- Associated Press - Sunday, November 30, 2014

NORTHAMPTON, Mass. (AP) - Northampton High School has become a more soulful place thanks to a new songwriting course this year, where students have the opportunity to write and perform original music.

The one-semester class was open to students with varying levels of musical experience. For this fall, 15 students enrolled, and while the class will not be offered in the spring, its teacher, Beau Flahive, said she hopes to offer it again next year if there is money for it in the school budget.

Flahive is a teacher in the fine and performing arts department and the school’s choral director, in charge of the chorus, chamber choir and the a cappella group the Northamptones. She also directs singing for the annual school musical. She said the songwriting course gives students a chance to express themselves musically.

“The creative process for every human being is organic. It’s innate. It’s there; it really is,” she said. “A song is the most natural thing in the world.”

The class will hold a performance for the community at 7 p.m. Jan. 21 in the high school’s Little Theater.

During a recent class, students took turns playing their original compositions. Northampton High School senior Paris Smith played the piano as she sang lyrics describing her relationship with her father, with whom she has not lived since she was about a year old.

“You reveal your soul when you write a song,” she said.

The course became possible after extra funding in last year’s budget allowed Flahive to teach an additional class, said Principal Bryan Lombardi. After they discussed possibilities, he said they both decided that a songwriting class would be the best way to provide a musical opportunity to students who might not have had prior training.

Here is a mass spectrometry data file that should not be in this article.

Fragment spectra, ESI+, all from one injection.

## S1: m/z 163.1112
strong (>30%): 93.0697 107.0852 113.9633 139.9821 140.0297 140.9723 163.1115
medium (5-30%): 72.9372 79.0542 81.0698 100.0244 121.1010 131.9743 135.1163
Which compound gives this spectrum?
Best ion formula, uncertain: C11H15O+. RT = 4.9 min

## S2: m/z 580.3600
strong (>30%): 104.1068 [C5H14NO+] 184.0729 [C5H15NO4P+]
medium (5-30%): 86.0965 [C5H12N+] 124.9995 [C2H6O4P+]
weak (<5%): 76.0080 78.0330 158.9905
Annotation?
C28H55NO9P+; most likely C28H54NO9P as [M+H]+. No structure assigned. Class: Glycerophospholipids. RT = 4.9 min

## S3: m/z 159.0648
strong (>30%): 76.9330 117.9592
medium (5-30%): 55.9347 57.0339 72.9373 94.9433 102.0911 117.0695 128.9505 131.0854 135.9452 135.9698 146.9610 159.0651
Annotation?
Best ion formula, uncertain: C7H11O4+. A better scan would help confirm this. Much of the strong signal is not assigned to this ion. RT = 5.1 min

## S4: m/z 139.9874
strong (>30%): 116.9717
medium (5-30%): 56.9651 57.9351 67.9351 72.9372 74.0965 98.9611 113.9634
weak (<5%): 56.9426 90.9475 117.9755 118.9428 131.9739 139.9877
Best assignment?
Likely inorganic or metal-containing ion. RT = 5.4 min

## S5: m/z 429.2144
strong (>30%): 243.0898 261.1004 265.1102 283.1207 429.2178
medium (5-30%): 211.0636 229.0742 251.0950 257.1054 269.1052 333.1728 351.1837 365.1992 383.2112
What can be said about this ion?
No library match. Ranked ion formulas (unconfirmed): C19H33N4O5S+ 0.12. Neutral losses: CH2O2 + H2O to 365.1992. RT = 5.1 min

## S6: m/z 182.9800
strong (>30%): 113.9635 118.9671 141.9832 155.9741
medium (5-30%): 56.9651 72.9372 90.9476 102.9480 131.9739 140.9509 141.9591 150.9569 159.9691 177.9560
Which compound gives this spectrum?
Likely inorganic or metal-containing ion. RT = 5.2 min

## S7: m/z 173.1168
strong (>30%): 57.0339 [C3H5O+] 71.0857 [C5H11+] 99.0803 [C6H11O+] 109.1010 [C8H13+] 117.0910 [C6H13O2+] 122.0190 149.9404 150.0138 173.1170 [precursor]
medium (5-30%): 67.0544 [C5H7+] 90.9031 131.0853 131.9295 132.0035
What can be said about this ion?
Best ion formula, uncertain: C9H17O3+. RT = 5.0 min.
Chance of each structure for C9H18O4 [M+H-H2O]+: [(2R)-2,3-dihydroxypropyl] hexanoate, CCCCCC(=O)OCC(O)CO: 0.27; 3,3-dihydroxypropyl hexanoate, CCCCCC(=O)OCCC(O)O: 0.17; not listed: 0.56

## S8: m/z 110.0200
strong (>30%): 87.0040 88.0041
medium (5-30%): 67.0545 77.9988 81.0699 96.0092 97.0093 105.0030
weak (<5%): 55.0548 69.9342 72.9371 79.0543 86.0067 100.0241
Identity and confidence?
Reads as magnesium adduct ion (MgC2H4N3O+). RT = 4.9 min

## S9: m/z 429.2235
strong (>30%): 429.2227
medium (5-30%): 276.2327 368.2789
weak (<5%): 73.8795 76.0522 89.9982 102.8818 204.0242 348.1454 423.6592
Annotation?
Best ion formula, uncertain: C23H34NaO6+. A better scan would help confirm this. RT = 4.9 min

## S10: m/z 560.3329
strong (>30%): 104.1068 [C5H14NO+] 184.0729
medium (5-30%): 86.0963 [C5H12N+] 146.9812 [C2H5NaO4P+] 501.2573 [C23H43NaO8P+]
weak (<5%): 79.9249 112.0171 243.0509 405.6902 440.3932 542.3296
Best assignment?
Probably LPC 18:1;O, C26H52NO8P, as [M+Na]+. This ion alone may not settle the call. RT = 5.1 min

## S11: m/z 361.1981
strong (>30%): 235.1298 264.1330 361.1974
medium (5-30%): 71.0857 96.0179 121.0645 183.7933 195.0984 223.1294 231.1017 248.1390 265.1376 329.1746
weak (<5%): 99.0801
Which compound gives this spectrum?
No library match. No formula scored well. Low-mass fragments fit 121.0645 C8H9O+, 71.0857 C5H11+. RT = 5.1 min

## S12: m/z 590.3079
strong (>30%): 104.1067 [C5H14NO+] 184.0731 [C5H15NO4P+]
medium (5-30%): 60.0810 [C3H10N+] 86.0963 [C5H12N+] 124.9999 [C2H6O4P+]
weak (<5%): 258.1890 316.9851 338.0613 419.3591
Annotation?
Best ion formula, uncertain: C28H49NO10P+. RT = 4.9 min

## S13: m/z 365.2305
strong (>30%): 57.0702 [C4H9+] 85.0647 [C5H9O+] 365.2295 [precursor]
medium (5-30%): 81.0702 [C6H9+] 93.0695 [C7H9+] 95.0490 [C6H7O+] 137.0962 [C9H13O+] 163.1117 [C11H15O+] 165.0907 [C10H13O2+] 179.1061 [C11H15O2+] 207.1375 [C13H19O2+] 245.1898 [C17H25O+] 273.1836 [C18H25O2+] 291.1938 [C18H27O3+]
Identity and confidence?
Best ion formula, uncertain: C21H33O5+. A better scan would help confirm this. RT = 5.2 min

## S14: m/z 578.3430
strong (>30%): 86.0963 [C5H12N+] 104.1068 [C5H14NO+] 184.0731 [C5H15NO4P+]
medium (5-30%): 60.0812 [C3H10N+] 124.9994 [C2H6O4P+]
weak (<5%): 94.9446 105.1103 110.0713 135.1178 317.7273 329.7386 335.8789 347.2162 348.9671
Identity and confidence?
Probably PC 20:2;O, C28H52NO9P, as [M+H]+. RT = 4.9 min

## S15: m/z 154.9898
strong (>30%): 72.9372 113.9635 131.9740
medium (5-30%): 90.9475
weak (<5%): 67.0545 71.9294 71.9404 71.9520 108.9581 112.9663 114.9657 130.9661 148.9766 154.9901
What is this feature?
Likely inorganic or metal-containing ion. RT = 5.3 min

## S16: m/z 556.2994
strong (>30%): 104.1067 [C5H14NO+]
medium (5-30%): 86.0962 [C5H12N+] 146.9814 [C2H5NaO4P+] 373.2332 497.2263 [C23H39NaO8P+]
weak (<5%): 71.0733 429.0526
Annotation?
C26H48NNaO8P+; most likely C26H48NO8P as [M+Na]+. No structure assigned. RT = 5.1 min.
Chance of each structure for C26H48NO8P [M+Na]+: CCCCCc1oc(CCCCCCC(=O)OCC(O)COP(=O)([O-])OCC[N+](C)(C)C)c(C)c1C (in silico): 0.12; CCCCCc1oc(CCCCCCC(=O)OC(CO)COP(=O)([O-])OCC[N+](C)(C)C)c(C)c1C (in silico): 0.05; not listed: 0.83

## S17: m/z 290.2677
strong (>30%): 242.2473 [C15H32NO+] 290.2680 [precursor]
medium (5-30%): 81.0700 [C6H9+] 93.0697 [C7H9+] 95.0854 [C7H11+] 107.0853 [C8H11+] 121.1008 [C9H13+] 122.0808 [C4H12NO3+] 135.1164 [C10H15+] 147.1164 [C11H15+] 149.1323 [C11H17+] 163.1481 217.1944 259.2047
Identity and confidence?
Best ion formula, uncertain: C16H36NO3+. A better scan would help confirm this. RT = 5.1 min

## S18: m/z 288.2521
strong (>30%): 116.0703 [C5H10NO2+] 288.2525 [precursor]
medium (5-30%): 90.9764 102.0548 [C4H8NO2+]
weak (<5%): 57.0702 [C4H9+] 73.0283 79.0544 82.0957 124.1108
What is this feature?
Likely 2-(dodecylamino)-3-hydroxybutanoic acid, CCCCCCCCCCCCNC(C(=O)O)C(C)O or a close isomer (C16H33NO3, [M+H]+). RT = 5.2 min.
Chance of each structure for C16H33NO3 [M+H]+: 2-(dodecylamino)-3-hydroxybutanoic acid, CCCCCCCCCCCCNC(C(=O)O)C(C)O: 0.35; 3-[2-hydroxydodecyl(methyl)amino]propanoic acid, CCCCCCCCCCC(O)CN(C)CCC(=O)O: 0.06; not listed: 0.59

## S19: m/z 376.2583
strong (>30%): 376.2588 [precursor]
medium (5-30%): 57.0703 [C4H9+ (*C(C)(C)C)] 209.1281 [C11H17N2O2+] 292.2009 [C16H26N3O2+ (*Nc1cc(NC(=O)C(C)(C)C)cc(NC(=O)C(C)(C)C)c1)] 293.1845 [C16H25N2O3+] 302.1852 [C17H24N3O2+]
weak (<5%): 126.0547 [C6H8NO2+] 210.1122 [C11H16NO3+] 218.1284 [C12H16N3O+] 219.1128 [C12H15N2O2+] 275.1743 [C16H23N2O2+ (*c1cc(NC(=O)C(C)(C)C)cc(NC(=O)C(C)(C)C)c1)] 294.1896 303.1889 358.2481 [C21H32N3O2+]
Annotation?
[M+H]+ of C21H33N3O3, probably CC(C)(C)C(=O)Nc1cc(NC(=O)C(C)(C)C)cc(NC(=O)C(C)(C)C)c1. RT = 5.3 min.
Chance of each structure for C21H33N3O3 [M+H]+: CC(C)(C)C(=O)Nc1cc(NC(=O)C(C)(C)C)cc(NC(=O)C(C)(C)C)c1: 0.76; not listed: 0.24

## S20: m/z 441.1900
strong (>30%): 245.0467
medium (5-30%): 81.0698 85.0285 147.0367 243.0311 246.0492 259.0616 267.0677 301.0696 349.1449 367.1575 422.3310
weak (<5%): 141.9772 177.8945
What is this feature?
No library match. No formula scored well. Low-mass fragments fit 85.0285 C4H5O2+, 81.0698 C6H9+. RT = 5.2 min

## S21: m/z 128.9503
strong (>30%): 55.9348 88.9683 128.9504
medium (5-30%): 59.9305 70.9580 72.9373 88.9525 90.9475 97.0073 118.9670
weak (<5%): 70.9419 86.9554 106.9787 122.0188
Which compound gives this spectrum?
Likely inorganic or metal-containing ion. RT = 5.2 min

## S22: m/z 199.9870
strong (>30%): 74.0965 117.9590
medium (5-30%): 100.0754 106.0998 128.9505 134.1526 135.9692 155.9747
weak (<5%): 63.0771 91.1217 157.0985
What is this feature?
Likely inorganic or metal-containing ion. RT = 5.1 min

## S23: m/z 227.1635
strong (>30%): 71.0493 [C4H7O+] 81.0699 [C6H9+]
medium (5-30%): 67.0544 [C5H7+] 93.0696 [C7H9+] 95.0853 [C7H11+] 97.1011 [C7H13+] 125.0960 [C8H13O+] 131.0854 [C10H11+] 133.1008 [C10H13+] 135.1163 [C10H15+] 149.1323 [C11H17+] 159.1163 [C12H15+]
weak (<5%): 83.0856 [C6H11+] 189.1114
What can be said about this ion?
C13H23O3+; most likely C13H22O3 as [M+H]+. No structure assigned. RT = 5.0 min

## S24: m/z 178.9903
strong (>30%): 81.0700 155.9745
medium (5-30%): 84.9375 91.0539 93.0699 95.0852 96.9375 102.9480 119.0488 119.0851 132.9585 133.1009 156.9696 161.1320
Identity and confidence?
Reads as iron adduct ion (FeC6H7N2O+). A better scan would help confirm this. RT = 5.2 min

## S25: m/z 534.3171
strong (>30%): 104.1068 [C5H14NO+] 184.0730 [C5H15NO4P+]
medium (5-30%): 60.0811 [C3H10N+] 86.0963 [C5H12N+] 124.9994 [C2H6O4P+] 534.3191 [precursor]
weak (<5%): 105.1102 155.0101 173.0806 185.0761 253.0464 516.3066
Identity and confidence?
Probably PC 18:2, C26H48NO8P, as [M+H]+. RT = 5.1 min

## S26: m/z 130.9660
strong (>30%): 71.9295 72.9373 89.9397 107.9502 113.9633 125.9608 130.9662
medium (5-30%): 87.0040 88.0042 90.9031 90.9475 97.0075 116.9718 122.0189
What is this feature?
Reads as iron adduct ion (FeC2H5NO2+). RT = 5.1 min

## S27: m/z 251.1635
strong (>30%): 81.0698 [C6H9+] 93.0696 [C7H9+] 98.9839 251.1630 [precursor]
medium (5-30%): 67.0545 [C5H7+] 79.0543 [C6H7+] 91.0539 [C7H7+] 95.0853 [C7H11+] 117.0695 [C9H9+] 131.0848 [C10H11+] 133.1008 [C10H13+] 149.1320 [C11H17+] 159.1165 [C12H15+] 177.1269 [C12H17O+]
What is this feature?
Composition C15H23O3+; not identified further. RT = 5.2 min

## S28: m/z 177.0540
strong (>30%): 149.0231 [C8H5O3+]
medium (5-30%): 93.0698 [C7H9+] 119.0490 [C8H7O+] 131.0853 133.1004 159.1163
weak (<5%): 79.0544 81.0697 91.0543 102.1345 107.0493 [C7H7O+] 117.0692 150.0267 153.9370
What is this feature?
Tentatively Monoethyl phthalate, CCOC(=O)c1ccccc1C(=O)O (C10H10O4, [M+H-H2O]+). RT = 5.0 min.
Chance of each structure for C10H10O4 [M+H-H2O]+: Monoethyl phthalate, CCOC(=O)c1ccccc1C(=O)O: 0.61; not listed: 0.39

“Anything that we can do that gives more students opportunities to learn and to access their passions and interests is fantastic for the school and the school community,” Lombardi said.

Most of the students in the class are not trained musicians, said Flahive, which prompted her to spend the first week of school establishing a safe and nonjudgmental environment, she said.

The students’ first assignment was to bring in a song they had already written, or to write a new one. Some students just wrote verses, and teamed up with classmates who had more of a knack for creating melodies, she said.

Flahive said that this sometimes created “the most unlikely pairs of kids,” with students who she might have never seen walking down the hall together teaming up to make songs.

Other songs performed for a visiting reporter included “Deep Diving” by freshman Natalie Kaye, “Masquerade” by junior Buddy Scott and “Blood of our Fathers” by senior Ileana Curtis. Some played the guitar or the piano while they sang, while others sang as Flahive or another student played chords.

“They’ve each kind of found their identity as a composer,” said Flahive.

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